“Invisible braces” are here. The dental profession call them “clear aligners.” Consumers may call them “Active Aligners” (a brand name that’s become a generic term, like Tipp-Ex, even though several companies make clear aligners). Aligners are one of the technological advancements that have made orthodontic treatment less conspicuous, and one of many appliances doctors use to move teeth and align jaws to create a healthy, beautiful smile.
Clear Aligner Therapy (CAT) is growing in popularity, and chances are good that you know at least one person currently using it as their orthodontic treatment option. If you are also in need of orthodontic treatment, chances are you have some questions about the different options. One common question is how does clear aligner therapy work to move teeth?
First, let’s explain what CAT is. CAT uses series of clear, plastic aligners that are worn for a certain period to gently guide teeth to their new locations. The aligners are removable and comfortable to wear. But how do they work to move the teeth?
Simply put, your aligners will apply directed and controlled pressure to the teeth to guide them into their ideal positions. Each set of your aligners will be perfectly calibrated to achieve a certain movement, so that by the end of your treatment, all your teeth will be in their new desired locations.
There is one key difference between how braces move teeth and how aligners move teeth. Braces, using brackets and wires, apply a pull force to shift teeth. Aligners, however, use a push force to gently guide the teeth. Aligners can move teeth to their new positions in as little as 24 hours, but that doesn’t mean it is time to move on to the next set of aligners yet.
To understand why, we must examine the structure of the tooth. The roots of your teeth are covered in a material called cementum. This cementum is connected to the tooth socket by the periodontal ligament (PDL). This ligament acts as the anchor to hold the teeth into their sockets. In order to move your teeth, we must gently work at the PDL to guide it through the bone thereby allowing the tooth to make its necessary movement.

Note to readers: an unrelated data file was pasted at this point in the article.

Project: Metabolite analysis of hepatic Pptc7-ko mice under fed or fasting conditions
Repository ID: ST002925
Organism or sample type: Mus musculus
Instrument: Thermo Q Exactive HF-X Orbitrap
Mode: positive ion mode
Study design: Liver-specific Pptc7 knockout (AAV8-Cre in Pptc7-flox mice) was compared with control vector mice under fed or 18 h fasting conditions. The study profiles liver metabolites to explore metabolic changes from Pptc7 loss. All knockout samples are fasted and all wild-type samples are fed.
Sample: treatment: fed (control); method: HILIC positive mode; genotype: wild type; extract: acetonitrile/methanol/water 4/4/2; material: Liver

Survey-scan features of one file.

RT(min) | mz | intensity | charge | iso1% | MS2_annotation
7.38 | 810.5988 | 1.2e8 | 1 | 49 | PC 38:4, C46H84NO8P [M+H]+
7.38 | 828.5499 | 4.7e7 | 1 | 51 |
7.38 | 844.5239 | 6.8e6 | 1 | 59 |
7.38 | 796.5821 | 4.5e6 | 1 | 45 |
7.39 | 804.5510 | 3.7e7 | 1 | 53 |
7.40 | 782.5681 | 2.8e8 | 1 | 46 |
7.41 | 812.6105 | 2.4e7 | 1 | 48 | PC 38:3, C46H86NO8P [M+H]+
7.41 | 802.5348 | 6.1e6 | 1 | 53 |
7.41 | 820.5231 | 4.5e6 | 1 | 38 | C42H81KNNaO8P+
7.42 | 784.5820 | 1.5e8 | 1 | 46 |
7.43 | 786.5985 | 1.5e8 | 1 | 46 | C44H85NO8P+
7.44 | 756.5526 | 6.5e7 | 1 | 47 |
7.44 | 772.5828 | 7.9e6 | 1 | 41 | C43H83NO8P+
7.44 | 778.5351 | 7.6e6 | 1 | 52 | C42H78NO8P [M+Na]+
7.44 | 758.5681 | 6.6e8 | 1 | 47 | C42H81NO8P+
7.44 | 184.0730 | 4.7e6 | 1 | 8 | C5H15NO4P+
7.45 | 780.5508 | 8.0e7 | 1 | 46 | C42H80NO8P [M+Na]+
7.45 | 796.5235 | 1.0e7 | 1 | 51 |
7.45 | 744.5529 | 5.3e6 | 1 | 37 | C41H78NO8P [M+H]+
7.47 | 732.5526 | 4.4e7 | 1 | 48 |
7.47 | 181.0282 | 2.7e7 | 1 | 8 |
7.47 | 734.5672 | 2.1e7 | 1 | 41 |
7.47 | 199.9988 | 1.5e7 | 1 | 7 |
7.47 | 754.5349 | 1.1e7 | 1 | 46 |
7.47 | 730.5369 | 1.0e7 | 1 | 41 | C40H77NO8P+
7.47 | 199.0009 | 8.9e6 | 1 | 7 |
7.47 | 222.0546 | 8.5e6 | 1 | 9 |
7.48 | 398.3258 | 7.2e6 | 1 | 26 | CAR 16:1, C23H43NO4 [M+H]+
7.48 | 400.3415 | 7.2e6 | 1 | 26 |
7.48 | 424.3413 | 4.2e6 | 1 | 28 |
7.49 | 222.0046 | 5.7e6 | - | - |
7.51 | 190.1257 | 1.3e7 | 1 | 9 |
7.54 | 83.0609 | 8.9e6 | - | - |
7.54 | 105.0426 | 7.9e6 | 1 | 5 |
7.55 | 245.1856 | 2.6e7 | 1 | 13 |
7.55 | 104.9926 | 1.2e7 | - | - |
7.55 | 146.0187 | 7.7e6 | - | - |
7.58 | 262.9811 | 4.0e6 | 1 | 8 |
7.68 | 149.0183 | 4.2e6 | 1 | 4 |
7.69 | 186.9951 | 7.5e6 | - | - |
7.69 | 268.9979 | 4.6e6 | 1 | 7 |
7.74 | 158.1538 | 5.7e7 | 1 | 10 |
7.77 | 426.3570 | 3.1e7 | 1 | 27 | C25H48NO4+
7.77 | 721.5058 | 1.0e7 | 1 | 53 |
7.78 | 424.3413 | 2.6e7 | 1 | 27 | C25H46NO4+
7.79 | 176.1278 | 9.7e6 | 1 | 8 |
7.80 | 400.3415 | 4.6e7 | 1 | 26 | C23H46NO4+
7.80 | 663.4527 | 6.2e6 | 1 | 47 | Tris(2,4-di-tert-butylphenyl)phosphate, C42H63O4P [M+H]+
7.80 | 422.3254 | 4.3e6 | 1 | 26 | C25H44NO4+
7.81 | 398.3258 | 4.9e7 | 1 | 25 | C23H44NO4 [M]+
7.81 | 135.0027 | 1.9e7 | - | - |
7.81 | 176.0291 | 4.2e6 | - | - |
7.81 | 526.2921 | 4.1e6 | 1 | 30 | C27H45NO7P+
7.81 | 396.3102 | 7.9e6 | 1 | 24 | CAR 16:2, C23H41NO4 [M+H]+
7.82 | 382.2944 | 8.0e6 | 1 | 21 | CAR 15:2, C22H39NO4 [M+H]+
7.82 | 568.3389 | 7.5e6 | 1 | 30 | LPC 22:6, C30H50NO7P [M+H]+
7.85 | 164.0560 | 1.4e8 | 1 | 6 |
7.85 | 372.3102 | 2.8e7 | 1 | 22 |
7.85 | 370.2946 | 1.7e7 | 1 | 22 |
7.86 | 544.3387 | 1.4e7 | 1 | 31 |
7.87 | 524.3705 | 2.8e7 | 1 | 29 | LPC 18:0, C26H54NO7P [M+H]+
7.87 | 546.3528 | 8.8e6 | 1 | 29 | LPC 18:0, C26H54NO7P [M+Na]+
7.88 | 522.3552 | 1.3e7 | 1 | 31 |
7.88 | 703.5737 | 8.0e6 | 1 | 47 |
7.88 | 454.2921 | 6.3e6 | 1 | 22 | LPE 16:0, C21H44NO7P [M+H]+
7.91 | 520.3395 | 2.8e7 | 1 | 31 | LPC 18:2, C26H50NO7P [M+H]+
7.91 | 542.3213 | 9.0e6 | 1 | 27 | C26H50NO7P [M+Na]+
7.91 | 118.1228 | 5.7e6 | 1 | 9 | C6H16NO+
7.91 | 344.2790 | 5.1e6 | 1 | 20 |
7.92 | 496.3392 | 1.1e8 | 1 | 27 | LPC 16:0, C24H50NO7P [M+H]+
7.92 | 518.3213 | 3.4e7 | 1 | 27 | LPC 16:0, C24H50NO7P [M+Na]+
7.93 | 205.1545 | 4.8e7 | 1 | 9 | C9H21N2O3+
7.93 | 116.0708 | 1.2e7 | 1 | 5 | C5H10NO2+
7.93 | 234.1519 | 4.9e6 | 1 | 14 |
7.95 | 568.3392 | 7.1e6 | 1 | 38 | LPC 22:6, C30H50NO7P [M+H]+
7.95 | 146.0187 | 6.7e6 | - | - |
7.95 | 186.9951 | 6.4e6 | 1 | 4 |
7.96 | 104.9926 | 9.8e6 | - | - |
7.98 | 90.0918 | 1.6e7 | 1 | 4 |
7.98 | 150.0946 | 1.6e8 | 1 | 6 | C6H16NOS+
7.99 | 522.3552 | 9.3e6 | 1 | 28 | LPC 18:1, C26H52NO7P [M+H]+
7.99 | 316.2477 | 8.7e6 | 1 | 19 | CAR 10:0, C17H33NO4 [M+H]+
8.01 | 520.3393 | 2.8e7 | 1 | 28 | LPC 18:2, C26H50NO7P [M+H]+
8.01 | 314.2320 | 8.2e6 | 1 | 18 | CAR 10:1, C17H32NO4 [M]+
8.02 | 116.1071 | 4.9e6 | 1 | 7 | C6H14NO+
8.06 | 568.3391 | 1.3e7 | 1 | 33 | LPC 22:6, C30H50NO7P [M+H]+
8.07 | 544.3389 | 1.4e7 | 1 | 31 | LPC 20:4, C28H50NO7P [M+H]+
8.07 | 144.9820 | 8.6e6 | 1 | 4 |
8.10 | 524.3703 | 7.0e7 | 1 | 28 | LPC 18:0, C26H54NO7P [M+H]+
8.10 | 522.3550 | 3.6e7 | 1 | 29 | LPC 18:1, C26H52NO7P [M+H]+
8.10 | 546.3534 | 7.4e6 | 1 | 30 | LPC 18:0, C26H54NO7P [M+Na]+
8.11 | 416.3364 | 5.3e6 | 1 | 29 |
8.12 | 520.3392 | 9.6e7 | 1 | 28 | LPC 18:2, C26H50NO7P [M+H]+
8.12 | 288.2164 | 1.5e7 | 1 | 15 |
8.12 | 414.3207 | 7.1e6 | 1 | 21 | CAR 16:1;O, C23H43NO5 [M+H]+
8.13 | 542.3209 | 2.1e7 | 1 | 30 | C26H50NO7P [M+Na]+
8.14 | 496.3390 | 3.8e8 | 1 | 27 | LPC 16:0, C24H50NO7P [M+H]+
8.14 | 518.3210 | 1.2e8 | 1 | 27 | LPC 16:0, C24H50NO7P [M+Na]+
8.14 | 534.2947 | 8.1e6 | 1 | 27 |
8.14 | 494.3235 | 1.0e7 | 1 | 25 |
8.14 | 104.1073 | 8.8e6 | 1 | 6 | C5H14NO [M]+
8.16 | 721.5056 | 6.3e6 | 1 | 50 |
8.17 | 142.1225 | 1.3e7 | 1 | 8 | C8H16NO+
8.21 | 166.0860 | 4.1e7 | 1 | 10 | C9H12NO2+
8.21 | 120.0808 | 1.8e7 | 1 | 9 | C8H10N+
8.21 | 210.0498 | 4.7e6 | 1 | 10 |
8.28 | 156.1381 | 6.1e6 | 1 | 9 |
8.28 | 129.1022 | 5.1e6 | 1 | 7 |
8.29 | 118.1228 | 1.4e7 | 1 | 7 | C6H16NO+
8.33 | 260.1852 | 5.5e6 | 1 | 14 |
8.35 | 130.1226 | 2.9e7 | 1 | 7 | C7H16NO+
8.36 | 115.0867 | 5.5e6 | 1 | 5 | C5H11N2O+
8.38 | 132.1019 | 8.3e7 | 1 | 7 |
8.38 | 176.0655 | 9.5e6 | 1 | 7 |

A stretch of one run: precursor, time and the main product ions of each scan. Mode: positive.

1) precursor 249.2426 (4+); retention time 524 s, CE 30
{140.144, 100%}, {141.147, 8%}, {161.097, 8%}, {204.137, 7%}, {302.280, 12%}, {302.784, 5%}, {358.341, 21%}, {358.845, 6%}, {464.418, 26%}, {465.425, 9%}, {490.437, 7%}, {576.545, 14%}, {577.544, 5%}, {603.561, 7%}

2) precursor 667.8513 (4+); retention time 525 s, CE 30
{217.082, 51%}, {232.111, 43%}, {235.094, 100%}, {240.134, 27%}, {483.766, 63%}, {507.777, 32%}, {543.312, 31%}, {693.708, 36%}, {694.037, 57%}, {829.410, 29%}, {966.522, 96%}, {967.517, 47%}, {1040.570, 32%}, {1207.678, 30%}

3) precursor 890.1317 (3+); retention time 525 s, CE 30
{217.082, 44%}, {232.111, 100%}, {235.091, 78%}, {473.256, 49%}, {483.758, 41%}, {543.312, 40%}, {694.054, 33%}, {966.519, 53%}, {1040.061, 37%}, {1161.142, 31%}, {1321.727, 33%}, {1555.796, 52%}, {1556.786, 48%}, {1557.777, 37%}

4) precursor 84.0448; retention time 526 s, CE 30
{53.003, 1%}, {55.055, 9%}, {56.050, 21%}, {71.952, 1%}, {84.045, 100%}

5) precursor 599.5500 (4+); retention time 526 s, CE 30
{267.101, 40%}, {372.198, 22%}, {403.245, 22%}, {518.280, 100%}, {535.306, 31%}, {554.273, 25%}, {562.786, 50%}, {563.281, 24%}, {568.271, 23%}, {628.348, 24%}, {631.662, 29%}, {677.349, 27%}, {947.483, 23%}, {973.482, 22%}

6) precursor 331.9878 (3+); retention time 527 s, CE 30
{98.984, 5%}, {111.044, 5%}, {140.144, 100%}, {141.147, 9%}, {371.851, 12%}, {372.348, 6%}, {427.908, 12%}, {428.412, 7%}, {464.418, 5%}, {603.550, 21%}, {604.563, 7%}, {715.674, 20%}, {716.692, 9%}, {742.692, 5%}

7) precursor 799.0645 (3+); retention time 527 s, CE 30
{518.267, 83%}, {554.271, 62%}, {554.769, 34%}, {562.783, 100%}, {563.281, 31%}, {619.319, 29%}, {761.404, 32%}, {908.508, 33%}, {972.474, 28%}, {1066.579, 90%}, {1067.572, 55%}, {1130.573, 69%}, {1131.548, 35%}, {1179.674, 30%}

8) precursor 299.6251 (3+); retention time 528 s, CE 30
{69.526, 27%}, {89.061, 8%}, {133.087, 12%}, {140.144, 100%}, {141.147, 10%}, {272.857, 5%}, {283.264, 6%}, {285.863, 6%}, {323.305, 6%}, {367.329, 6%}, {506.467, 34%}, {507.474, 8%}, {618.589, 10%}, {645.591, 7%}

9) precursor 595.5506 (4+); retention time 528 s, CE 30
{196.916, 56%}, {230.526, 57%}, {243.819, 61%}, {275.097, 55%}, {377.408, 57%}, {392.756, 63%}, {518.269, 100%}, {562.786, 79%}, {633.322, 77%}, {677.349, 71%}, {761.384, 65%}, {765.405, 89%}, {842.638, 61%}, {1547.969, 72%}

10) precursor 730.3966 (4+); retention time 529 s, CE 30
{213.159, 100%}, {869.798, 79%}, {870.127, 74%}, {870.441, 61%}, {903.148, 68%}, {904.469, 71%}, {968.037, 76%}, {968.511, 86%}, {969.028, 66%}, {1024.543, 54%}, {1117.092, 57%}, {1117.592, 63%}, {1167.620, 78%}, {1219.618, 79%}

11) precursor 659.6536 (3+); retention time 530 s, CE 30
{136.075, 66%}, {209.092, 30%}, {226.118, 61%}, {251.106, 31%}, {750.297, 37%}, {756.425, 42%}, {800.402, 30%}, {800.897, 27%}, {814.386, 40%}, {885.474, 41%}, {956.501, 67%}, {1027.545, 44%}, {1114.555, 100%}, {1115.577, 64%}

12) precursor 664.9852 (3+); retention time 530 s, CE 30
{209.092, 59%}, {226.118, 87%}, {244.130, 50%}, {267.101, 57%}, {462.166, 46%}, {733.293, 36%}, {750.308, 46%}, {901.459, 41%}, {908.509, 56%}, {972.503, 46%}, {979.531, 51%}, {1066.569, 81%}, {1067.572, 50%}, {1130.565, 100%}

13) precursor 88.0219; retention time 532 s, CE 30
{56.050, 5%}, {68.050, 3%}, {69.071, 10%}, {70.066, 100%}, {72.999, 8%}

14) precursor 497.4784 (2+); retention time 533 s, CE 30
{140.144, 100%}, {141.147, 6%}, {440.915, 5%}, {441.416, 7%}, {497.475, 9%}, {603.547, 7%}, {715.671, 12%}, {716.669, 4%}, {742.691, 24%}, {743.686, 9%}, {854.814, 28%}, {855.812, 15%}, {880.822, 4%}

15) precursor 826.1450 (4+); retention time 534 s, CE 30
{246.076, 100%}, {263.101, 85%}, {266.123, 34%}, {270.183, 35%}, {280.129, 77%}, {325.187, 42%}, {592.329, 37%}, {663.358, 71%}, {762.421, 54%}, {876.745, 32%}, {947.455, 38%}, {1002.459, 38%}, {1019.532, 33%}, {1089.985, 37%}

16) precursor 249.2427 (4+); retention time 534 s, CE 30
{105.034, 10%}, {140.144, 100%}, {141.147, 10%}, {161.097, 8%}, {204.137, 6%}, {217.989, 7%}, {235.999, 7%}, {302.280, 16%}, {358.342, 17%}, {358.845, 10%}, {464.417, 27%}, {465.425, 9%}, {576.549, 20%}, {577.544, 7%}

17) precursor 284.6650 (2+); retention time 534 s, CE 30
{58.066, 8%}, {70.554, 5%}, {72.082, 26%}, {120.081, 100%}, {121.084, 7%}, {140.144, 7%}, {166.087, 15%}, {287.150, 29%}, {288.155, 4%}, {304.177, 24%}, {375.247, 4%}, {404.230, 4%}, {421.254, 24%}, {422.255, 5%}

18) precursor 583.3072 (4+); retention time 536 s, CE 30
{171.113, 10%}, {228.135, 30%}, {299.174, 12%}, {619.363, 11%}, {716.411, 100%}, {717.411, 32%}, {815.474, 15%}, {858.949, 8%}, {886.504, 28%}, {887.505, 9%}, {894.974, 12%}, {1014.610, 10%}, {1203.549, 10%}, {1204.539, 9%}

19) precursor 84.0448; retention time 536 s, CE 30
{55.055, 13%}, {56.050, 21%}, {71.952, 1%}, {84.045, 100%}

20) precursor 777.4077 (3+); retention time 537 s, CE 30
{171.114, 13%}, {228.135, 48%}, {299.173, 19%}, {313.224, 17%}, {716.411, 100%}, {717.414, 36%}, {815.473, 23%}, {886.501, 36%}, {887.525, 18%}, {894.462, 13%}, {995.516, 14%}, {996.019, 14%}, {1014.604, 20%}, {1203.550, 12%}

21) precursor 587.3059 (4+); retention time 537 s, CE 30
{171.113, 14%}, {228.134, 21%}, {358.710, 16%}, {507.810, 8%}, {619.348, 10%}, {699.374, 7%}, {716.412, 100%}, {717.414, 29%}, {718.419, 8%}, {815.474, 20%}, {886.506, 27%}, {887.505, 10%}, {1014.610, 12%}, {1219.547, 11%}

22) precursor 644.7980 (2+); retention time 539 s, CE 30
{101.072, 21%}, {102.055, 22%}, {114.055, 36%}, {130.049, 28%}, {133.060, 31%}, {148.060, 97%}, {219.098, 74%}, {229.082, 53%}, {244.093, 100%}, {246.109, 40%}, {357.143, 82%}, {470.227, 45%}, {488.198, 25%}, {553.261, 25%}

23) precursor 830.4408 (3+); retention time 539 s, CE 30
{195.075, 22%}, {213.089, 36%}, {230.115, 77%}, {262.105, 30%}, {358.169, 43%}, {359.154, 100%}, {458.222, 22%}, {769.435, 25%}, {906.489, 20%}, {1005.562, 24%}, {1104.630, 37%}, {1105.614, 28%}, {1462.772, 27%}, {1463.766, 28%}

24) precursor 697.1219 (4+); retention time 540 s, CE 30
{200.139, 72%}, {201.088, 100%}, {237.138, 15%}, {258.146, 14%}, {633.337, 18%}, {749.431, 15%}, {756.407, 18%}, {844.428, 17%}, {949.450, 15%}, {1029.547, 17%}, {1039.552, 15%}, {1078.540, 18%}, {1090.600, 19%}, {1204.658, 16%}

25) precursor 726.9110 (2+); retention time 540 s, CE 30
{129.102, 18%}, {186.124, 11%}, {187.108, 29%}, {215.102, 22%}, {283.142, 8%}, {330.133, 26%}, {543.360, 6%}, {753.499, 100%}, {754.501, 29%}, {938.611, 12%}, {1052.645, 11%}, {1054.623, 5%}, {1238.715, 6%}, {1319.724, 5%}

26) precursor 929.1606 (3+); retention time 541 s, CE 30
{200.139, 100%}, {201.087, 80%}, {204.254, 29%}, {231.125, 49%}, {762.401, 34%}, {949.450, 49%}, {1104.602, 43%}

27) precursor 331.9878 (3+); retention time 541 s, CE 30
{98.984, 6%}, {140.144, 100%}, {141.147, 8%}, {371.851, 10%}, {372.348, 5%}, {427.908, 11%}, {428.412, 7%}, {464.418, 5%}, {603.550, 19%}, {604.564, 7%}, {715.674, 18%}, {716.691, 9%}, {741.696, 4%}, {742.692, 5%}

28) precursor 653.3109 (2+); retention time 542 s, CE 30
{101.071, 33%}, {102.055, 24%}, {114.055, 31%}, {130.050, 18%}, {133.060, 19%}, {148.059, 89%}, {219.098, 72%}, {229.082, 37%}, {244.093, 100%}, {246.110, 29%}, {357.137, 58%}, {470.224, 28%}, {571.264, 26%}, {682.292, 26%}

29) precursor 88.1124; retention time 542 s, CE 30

When pressure is applied to the tooth, the ligament is stretched on one side of the root but compressed on the other. Two new kinds of bone cells are created in this process. Osteoclasts break down the bone on the side of the ligament that was compressed, while osteoblasts build new bone cells on the side that was stretched. This is why once the movement has been made, it doesn’t mean the PDL is ready to hold it in place just yet. The ligament must get used to the movement and build up the bone, while the gums and other tissues need time to adjust, as well. That’s why you need to wear the same aligner set for seven to 14 days.
Your doctor will create a fully customized treatment plan that will use this process to gently guide your teeth until eventually, they have moved to the desired locations. Your aligners will place a precisely controlled level of pressure to the teeth to guide them into their ideal positions in a more convenient and aesthetic way than regular braces. You won’t need to visit your orthodontist or dentist every couple of weeks to have your wires tightened but will instead simply move to your next set of aligners following the schedule set forth by your orthodontist or dentist.
Clear aligner therapy is a wonderful orthodontic treatment option for many patients.
What happens of you need a refinement or additional aligners?
For most people, their teeth will move exactly as planned, and at the end of their aligners, their teeth will be exactly where they were planned to be. Everything is perfectly positioned in just one series of aligners! Great no problems and no need for any refinements, straight onto retention.
This, however isn’t the case for all clear aligner patients.
Teeth can be unpredictable at times, and don’t always move exactly as planned, sometimes teeth will ‘lag’, i.e. they will be moving slower than planned.
Three other reasons refinements are used:
Predictably most patients will achieve 80% – 90% of the desired movement planned in their first series of aligners.
So what happens next? This is where a refinement or additional aligners come in. Your doctor will take new moulds or scans of your teeth, create a new 3D treatment plan, and order another series of aligners to tidy up the final little movements you may need, basically repeating the process.
What to be aware of or ask: It is important to check with your provider at the beginning of your treatment whether any possible refinement period is included in the costs of your overall treatment. Many providers will have an “all-inclusive” fee for clear aligner treatment, while others may only charge for a refinement if it is actually required. This may depend on the individual providers preferences and the exact type of clear aligner treatment that is used.
Remember, Orthodontics is usually among the most elective areas of oral therapy and is not an exact science.